Sure, the first eight games of 2018 yielded an average of 16.1 PPR points for Peterson, and the first eight of 2019 only averaged 8.8 PPR, virtually half the value. Peterson even had three RB1 performances in that span in 2018 to just one in 2019, although he kept up his boom (RB1) or bust (RB3 or lower) tendencies.


Post-bye Resurgence and a Larger Role

What happened from Week 9 on in 2018 is very similar to what has happened from Week 10 on in 2019 and the outcomes have been much more similar lately. From Week 9 to Week 16 in 2018, Peterson averaged 10 PPR points per game and although he didn't reach RB1 levels he still had three RB2 finishes. This year, since getting back from the bye and competing with a returning Derrius Guice for opportunities he has already two RB2 performances of 15.9 and 13.6 fantasy points. Had he kept this pace up while sharing the backfield Peterson would have been expected to have at least another RB2 finish this year.

That would be nice, but the expectations are now even rosier as Guice will be out for the rest of the year, leaving Peterson a massive workload all to himself during the last couple of the fantasy playoffs weeks. When he shared the backfield full-time with Guice in weeks 11, 12, and 13 Peterson was limited to just nine, 10, and 13 rushing attempts. In the games Guice hasn't been on the field (including Week 14, as he only played nine snaps), Peterson has logged 14-plus attempts five times, including a season second-highest mark of 20 this past weekend against Green Bay.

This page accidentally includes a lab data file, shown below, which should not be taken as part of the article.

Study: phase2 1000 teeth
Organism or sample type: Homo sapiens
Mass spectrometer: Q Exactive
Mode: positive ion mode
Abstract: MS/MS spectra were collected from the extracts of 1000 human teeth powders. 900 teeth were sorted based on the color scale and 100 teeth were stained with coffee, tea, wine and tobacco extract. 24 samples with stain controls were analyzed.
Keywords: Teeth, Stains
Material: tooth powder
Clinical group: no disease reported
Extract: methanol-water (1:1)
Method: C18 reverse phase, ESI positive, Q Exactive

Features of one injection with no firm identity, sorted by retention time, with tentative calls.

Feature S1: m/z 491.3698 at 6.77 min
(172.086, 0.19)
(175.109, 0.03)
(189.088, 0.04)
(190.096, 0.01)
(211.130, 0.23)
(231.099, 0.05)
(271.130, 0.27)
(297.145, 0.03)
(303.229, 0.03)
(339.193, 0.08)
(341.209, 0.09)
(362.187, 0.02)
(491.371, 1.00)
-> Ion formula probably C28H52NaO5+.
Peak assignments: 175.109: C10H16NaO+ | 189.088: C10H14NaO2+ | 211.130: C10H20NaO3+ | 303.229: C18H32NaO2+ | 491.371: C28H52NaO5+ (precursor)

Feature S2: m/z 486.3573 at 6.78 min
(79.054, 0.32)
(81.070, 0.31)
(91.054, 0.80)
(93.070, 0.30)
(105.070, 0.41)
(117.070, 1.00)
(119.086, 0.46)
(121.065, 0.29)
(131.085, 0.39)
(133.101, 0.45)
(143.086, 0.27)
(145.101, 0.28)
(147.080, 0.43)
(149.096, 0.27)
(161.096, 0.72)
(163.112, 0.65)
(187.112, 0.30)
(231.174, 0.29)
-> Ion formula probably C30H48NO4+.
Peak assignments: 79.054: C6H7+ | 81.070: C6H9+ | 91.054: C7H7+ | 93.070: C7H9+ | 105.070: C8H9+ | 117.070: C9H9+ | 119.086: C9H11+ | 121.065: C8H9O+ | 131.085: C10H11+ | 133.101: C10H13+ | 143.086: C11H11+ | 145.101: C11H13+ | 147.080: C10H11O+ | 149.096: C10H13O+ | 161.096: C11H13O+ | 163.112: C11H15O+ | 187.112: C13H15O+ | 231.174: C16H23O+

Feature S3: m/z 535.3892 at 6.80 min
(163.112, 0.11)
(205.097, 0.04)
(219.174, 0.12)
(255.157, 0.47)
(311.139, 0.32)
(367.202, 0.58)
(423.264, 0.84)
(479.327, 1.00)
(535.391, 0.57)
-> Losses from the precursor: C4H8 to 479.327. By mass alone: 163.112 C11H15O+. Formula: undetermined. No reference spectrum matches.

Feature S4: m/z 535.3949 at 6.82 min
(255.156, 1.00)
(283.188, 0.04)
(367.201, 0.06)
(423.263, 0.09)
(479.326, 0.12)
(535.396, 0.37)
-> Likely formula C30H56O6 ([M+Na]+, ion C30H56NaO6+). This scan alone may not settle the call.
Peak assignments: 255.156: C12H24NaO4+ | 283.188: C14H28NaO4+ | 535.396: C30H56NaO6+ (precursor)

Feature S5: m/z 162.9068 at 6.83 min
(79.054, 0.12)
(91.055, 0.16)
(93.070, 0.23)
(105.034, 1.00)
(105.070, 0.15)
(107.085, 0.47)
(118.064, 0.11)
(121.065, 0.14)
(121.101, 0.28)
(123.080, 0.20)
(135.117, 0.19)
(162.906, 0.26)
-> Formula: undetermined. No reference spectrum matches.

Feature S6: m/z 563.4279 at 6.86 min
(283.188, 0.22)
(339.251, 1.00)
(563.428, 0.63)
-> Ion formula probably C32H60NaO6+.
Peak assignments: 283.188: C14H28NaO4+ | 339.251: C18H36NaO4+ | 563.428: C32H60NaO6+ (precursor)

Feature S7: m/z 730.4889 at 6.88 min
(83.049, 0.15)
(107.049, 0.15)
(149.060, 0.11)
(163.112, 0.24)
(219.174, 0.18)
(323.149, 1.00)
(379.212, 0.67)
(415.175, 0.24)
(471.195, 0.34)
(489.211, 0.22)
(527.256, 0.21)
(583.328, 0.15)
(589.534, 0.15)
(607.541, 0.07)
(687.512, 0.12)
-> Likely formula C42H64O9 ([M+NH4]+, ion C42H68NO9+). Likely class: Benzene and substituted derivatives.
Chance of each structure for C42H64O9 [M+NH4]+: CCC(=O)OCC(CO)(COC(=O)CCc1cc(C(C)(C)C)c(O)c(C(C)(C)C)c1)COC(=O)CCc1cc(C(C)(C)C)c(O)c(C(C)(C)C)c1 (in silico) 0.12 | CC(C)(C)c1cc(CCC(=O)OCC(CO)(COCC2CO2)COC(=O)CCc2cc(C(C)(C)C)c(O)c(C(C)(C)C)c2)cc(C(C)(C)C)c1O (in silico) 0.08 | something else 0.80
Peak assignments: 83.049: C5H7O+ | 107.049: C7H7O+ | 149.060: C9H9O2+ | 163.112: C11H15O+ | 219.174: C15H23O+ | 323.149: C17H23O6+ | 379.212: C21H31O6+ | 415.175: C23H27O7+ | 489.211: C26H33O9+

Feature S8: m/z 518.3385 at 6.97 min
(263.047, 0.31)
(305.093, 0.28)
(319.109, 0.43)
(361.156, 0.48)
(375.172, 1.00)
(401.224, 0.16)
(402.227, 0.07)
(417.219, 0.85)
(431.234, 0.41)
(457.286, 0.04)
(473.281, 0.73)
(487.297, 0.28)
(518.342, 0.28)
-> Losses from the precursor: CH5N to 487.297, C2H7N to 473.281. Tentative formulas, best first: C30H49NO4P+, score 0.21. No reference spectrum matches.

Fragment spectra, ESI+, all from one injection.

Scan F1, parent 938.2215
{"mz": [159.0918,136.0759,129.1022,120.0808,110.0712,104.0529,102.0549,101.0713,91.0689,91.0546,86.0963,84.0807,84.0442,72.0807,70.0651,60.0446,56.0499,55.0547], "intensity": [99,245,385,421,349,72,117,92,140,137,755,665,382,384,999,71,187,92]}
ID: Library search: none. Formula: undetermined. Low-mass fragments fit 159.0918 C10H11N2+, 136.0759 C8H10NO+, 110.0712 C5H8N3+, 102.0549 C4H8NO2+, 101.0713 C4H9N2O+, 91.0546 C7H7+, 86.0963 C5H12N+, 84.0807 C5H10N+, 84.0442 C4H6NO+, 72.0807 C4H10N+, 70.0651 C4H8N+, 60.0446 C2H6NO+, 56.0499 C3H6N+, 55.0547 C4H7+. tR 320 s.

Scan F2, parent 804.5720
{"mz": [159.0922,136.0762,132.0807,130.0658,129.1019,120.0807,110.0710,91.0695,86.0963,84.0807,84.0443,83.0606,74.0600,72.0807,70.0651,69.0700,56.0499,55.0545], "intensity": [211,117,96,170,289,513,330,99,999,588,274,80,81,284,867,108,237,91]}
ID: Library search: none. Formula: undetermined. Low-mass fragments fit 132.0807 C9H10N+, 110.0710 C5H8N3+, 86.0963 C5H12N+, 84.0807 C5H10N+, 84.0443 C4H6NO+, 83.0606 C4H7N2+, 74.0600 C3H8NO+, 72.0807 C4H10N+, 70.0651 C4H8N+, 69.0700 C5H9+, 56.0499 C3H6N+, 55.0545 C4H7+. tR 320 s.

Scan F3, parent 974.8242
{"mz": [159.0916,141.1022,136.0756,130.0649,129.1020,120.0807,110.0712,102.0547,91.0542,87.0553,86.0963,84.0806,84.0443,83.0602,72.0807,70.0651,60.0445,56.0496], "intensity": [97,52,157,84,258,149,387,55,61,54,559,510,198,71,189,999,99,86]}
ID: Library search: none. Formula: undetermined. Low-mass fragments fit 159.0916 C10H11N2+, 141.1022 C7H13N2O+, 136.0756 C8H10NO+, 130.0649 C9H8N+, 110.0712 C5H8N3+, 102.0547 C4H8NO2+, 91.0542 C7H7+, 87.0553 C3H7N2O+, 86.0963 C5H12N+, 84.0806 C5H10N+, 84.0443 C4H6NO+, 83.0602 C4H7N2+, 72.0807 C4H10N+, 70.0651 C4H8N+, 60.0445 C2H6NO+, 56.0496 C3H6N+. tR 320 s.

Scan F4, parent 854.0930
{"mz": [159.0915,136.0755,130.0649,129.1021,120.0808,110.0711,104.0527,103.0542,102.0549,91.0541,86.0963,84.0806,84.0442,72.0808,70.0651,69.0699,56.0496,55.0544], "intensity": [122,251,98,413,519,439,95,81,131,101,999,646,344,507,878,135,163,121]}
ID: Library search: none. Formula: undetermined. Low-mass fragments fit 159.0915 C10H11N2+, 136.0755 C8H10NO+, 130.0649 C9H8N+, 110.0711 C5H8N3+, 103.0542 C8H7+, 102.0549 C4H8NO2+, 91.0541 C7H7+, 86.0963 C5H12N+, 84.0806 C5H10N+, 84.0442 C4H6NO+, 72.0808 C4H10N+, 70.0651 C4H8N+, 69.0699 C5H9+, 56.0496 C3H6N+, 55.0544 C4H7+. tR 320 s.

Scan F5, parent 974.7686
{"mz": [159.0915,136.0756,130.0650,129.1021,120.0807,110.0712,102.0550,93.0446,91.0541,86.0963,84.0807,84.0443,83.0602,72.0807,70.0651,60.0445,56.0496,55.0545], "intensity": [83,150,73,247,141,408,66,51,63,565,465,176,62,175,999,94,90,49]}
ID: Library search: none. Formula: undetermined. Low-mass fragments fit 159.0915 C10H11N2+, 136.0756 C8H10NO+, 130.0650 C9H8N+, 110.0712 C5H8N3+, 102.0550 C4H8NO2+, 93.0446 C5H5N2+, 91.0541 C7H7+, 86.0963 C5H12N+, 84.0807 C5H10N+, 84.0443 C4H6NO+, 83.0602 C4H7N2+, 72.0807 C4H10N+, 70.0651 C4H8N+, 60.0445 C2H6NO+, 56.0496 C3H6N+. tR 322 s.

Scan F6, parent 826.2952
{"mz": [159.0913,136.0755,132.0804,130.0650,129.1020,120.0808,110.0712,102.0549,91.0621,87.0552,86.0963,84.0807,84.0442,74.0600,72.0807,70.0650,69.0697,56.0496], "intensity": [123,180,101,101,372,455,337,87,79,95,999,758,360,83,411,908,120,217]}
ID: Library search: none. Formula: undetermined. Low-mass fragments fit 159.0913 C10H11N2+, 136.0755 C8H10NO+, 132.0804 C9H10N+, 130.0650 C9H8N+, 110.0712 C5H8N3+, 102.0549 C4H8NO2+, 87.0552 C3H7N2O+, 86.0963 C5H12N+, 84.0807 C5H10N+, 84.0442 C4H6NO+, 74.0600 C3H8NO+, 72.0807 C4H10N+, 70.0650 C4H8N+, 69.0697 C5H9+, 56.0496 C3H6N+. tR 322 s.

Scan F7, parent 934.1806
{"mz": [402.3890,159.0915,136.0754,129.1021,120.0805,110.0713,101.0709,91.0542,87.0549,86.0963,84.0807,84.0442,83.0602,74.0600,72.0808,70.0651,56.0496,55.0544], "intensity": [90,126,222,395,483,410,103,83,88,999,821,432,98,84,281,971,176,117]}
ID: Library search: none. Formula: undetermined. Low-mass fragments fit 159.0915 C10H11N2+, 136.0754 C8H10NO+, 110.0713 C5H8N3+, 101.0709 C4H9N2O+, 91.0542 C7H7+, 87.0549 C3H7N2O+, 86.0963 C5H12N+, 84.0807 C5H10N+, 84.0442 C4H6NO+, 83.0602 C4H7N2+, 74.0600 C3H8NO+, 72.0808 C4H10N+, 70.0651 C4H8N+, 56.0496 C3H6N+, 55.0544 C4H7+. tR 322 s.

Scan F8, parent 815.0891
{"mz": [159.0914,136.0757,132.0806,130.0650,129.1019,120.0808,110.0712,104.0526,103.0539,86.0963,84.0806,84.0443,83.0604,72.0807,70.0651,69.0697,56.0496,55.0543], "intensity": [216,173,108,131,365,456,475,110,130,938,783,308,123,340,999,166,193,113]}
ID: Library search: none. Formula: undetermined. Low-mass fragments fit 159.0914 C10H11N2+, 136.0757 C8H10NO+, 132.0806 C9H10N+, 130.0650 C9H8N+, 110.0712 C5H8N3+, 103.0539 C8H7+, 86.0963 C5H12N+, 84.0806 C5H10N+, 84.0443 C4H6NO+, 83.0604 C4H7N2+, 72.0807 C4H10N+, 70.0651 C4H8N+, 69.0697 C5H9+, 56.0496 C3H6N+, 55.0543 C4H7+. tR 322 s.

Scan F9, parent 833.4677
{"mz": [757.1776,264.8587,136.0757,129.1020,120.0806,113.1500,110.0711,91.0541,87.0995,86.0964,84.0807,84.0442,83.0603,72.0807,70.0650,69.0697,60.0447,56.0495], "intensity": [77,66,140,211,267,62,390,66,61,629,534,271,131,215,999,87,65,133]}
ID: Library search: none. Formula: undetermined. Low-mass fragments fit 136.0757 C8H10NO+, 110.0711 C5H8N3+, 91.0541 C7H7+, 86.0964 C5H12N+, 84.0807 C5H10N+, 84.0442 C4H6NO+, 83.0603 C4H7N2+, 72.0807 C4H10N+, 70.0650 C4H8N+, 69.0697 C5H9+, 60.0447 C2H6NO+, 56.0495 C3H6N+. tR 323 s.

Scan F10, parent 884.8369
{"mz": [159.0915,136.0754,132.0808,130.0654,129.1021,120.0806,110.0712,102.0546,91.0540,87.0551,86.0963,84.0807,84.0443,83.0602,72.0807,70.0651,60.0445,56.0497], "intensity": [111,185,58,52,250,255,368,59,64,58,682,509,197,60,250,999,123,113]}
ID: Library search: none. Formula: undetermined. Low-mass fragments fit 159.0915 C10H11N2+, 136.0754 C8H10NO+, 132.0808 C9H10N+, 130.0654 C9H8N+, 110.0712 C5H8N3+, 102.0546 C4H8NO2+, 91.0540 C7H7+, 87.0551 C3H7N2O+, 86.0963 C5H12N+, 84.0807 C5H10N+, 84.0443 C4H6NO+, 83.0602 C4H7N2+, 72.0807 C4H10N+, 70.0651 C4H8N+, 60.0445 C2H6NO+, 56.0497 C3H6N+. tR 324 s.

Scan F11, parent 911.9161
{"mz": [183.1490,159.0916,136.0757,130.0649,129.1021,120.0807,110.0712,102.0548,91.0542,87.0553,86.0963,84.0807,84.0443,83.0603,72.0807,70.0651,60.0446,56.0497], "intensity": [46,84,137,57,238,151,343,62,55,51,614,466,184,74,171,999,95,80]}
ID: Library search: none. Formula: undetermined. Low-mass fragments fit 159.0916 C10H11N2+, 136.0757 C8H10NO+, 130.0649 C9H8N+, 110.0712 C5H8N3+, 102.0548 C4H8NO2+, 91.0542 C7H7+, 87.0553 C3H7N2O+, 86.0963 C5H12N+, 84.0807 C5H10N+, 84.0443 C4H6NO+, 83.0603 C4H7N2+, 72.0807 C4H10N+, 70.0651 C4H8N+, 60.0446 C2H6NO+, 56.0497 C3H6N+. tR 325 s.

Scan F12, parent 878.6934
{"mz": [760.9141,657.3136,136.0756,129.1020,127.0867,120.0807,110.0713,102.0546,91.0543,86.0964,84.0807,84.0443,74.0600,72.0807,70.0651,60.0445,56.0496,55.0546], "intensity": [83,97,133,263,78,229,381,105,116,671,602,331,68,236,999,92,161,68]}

This is how Peterson has performed this season when running 14-plus times, compared to games in which he had fewer than 14 attempts:

The difference is staggering. Peterson is averaging double the fantasy points and more than double the yards on the ground. He's also scored two touchdowns in his last two games in which he rushed 13 and 20 times. Washington's situation at quarterback isn't very good with rookie Dwayne Haskins starting and showing no real talent so far. That is to say, Washington's best chances of winning or at least trying to do it during the rest of the season go through the ground and Adrian Peterson.